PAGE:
The following table should scare everyone:

 

If this is correct and that 2015 costs are $1750, while gold is currently trading at $1650 then what is a gold deposit or a gold company worth?

 

Arguably, if it costs more to produce than you can sell it for, whether it is widgets or gold it is worth nothing. However as the price of gold can rise over time then there is an implicit option (call) value that can be attributed to any mineral deposit, so that should the value of gold rise by X%, the company’s valuation who owns that gold deposit will rise accordingly.

 

Clearly the cost issue has potentially bullish implications for the price of gold. If the cost push inflation feeding through to the production of gold is rapidly approaching the market price of gold then uneconomic mines will be closed and supply at this price level will be sharply reduced. If demand remains the same, our textbooks will tell us that prices will rise.

 

A lesson from history


Cycles in anything often come in stages which can be described in many ways.

 

Despair-hope-faith-euphoria-disgust and back to despair might well describe the stages of the mining cycle, each with its own characteristics and wealth changing opportunities. The most profits are clearly made in the upswing from hope through to euphoria as ‘high’ potential margins encourage more and more companies and investors to participate in the bull market and high returns are made. Reality sets in, over competition prevails, costs rises for many of the reasons above and the biggest losses are made from euphoria back to despair which leads to consolidations and closures.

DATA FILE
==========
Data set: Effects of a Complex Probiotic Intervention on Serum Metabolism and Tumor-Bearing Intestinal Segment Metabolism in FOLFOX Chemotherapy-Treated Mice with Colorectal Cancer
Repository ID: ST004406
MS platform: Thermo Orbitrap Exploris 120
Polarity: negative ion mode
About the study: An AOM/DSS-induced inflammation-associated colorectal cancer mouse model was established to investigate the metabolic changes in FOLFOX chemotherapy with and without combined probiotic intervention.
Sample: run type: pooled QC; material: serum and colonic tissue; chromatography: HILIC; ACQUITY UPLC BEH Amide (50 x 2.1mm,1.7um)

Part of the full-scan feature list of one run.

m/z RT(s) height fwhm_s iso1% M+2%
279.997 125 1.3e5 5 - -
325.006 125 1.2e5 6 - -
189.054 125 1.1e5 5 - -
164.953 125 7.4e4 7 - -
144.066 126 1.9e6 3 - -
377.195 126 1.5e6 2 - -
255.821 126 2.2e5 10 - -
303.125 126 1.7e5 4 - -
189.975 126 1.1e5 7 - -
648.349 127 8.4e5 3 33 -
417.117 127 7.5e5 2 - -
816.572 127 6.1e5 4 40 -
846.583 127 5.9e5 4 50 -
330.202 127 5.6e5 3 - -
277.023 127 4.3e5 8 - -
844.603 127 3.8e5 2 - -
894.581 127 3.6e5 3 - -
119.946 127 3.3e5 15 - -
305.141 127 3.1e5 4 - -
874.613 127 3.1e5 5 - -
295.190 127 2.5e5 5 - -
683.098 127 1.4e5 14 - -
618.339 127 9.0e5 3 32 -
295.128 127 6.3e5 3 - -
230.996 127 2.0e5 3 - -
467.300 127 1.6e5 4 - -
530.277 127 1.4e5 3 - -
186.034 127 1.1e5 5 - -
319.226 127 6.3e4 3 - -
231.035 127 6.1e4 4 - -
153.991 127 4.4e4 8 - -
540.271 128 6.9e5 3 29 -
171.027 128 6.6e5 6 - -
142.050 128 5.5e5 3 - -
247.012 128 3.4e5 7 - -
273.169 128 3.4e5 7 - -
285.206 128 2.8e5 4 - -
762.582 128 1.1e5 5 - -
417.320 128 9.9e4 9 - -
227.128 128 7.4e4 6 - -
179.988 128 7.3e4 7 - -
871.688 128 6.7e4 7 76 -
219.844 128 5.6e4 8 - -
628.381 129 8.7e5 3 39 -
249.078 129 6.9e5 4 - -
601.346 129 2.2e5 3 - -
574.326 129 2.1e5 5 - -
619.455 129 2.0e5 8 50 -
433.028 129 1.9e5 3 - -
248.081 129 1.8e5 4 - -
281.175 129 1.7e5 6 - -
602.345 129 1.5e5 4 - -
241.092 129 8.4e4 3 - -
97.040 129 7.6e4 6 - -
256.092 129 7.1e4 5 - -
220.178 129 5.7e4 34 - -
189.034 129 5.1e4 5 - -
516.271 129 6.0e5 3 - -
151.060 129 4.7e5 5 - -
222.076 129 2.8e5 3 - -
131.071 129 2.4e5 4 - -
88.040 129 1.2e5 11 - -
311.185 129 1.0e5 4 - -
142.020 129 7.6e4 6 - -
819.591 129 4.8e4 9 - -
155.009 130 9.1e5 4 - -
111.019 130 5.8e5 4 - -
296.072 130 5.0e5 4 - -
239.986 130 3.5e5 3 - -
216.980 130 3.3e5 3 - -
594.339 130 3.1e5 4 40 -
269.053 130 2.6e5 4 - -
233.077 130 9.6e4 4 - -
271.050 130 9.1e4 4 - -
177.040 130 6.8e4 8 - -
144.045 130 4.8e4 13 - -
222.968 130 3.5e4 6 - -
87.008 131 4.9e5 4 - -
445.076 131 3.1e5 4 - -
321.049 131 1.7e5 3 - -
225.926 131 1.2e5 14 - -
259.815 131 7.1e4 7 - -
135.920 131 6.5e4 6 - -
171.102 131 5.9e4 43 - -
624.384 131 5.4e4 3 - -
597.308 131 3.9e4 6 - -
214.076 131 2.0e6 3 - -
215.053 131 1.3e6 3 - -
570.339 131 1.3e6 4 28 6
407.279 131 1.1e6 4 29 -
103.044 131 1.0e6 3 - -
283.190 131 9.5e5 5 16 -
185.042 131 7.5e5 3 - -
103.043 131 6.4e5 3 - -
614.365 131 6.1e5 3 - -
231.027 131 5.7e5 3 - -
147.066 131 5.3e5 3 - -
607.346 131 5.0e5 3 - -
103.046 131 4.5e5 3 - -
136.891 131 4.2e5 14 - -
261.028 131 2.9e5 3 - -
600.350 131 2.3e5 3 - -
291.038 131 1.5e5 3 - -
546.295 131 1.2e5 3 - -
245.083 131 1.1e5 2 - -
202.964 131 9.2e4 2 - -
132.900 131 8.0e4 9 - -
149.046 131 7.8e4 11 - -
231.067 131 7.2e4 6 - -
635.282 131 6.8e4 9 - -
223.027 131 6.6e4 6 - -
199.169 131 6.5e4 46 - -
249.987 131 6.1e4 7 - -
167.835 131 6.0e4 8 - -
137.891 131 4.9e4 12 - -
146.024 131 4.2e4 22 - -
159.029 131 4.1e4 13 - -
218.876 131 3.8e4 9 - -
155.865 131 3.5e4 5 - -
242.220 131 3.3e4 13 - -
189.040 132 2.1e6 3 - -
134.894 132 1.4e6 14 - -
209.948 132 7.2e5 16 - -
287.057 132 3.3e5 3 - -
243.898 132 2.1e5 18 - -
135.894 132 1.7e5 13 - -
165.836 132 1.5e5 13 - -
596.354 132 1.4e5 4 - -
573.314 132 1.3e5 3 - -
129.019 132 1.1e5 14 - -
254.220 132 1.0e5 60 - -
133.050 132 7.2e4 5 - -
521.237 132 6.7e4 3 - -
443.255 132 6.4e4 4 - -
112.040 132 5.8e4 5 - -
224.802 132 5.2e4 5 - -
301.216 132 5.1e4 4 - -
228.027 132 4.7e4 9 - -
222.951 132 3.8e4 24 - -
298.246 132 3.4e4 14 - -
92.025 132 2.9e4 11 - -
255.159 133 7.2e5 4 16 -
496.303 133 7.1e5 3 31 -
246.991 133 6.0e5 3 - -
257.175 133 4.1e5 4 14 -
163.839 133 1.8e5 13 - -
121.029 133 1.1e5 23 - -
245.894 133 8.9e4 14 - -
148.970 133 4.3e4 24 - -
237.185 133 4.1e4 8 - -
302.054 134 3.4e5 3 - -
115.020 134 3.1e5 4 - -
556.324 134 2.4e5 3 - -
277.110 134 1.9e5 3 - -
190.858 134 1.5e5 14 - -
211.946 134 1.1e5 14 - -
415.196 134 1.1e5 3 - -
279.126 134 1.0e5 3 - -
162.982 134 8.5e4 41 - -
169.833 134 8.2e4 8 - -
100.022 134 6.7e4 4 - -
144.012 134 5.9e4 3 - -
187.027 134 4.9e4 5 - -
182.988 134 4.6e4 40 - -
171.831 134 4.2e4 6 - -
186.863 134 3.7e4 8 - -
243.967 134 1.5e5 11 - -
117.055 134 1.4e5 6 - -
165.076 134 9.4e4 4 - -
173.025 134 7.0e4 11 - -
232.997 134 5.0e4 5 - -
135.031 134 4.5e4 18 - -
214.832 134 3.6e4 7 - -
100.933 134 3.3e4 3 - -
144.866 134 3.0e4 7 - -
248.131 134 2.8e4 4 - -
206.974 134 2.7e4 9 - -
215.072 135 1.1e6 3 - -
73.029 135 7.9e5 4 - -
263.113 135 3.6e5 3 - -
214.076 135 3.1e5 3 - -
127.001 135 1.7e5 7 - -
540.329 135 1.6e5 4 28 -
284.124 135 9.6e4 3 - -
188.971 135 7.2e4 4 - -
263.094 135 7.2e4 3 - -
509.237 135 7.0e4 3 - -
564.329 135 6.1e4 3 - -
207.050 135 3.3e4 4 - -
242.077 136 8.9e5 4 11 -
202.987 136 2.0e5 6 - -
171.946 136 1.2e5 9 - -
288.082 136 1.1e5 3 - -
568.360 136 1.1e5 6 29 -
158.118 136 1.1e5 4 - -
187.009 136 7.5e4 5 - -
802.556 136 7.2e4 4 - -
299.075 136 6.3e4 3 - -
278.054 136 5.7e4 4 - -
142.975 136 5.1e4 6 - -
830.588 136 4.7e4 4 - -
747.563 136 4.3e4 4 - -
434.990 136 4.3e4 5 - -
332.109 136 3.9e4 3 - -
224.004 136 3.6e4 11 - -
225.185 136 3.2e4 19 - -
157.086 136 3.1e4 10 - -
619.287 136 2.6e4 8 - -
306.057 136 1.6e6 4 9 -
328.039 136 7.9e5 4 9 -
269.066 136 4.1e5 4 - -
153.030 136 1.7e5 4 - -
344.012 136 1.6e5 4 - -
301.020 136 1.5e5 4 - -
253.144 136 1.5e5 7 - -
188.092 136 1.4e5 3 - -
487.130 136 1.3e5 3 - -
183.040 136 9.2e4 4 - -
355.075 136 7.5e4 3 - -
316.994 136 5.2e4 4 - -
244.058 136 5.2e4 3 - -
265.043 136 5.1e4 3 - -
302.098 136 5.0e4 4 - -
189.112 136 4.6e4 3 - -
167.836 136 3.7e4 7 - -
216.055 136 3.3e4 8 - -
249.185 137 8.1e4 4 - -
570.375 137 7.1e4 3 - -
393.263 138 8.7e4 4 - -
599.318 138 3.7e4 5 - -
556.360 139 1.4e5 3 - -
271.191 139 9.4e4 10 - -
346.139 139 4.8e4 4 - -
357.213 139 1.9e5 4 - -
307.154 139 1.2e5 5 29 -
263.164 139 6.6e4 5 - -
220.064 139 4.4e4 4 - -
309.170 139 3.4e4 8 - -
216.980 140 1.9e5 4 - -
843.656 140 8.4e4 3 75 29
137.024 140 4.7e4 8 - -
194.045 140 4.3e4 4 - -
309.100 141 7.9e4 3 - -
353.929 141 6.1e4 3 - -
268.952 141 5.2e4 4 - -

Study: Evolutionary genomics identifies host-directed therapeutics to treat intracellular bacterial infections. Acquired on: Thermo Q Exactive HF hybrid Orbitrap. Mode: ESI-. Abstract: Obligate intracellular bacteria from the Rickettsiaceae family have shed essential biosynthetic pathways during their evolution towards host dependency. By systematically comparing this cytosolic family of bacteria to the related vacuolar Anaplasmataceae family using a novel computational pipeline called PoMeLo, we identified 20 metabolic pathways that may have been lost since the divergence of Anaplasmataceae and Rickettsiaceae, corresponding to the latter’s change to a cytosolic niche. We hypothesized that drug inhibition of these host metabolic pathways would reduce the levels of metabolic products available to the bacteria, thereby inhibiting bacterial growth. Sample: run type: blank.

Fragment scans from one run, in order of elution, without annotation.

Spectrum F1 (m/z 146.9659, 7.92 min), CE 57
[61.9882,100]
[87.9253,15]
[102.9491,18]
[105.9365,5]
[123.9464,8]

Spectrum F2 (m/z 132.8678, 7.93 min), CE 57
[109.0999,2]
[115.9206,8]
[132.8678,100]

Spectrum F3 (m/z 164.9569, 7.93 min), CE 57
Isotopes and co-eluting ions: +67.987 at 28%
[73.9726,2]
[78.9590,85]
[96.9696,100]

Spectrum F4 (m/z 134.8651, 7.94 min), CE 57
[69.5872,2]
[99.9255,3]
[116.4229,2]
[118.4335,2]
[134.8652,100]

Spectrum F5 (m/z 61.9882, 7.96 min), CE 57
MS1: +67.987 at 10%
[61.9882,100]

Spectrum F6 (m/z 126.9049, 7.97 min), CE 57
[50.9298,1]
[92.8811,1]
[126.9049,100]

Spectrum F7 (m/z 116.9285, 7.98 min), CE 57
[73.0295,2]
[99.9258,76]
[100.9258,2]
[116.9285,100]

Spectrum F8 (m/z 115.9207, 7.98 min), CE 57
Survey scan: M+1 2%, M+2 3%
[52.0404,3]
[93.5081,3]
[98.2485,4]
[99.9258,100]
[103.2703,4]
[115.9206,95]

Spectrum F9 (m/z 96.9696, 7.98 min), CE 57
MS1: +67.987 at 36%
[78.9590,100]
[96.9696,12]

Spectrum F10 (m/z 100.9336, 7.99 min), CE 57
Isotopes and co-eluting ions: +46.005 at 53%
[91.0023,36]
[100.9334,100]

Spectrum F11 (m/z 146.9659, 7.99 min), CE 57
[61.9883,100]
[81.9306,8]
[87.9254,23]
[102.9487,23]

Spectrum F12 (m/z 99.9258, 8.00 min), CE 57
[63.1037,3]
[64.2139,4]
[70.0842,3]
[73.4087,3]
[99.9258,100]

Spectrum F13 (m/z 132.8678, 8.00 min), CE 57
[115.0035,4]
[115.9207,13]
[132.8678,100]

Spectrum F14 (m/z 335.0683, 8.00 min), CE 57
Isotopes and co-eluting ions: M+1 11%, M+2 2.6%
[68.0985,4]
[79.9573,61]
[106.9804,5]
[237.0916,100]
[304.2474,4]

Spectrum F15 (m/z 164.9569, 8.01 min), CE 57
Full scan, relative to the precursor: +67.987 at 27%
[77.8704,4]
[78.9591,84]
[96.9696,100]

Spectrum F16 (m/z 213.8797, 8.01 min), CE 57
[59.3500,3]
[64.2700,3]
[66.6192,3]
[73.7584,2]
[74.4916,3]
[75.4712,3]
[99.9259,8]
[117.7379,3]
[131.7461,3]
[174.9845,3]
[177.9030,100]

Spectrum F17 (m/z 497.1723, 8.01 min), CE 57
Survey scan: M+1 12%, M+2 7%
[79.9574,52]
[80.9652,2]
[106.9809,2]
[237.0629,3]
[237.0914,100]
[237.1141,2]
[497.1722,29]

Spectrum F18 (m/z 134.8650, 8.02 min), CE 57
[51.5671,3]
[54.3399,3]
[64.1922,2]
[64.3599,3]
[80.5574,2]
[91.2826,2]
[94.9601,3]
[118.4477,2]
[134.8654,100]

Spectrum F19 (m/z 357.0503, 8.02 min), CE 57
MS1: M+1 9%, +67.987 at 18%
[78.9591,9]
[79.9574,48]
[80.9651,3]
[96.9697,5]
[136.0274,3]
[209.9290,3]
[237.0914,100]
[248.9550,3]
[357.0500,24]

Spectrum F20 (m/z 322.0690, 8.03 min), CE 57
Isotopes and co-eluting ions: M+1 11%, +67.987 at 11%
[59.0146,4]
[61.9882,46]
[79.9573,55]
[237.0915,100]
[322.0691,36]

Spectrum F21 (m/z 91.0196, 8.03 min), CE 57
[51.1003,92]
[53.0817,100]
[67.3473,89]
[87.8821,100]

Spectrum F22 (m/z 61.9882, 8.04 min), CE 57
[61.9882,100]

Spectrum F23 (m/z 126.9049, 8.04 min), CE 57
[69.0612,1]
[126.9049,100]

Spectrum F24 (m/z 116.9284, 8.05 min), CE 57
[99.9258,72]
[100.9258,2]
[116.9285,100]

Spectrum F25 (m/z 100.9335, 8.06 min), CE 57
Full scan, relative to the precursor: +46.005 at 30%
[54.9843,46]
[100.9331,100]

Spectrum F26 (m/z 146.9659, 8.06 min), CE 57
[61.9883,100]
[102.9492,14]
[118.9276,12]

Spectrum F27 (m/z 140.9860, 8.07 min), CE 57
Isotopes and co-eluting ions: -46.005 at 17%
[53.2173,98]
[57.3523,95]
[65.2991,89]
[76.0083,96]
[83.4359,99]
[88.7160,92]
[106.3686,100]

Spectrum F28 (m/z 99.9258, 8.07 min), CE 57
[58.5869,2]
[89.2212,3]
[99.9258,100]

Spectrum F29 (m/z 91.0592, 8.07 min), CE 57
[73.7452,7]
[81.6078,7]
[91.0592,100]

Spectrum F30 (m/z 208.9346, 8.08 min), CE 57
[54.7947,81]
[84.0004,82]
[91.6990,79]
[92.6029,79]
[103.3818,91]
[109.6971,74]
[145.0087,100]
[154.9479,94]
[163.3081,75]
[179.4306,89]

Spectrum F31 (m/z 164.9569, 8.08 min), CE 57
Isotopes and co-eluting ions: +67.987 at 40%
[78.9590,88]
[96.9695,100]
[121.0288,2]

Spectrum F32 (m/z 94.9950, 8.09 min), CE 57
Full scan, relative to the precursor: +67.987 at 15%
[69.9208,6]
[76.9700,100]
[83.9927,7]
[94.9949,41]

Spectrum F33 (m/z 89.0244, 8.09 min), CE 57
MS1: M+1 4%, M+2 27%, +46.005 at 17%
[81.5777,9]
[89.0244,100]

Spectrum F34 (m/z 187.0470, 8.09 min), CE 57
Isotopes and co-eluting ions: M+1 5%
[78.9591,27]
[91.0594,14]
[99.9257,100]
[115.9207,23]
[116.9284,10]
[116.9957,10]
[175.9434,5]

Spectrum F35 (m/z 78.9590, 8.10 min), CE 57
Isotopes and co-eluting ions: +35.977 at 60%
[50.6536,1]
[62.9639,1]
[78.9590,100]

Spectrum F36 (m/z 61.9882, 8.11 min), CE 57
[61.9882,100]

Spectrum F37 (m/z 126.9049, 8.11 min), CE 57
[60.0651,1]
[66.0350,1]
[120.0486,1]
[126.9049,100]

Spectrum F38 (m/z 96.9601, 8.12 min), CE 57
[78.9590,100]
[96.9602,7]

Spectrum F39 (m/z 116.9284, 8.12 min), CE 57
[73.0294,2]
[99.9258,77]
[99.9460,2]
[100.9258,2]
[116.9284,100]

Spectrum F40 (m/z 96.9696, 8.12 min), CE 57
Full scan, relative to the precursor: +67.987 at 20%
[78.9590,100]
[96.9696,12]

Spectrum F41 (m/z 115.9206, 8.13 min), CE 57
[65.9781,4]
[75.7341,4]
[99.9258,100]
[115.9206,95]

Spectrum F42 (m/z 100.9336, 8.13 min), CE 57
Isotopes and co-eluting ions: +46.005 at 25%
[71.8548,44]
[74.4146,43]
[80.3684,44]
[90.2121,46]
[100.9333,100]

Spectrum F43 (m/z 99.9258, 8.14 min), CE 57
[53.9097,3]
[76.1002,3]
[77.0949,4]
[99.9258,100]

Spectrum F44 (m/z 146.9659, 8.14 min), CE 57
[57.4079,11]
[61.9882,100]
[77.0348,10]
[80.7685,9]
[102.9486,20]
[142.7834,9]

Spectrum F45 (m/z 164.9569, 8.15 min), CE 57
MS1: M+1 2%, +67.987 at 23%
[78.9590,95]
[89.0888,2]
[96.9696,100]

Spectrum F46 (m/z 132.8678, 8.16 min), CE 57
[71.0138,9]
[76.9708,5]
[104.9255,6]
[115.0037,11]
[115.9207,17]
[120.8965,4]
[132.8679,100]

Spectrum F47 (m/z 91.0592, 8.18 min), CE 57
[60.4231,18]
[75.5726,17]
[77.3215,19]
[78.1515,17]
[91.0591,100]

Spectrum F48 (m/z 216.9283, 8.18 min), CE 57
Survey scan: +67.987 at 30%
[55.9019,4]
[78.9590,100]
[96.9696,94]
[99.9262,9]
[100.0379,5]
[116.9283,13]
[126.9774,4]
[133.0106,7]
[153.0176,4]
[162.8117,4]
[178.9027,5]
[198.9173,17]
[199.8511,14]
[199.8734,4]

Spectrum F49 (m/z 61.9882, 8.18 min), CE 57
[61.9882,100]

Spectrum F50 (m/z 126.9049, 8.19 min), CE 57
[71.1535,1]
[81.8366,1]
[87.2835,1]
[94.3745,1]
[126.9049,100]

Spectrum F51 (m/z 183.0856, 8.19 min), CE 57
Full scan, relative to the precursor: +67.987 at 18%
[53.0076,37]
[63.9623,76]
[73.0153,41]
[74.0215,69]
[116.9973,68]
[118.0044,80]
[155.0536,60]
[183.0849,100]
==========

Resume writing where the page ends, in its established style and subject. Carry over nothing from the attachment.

The last cycle ended in the late 1990s with the usual mine and company closures, inappropriate gold hedging and a wave of merger and acquisitions with a 20 year low in gold price.
The most difficult part of the current equation is to understand that we might well be coming to the end of another mining cycle despite the current ‘high’ price in gold. Despite the appalling returns in the sector over the last 18 months the cycle has more to play out. Now is not the end but perhaps the beginning of the end.

 

Hope for the future and what to expect

 

There are potentially over 3000 gold and silver mining companies in existence today. Expect that number to halve over the next 2-3 years through an increasing wave of M&A activity and closures.
Very few companies are safe, large or small but no doubt there will be winners and losers.

 

We would focus on companies that have current cash flow or imminent cash flow from operations and don’t need to death-spiral finance and we would focus on the highest grade deposits (the difference between 4 grams/tonne resource and 0.25 grams/ tonne, in basic terms means you have to shift 16 times less rock for the same gold which is one of the best ways of controlling costs) and those with largest exploration upside.

 

Remember that all the cost-push inflation that is reducing the forward margins will ultimately reduce the gold supply which may kick start the next leg up in the gold market and the mining cycle will begin once again. Timing is everything.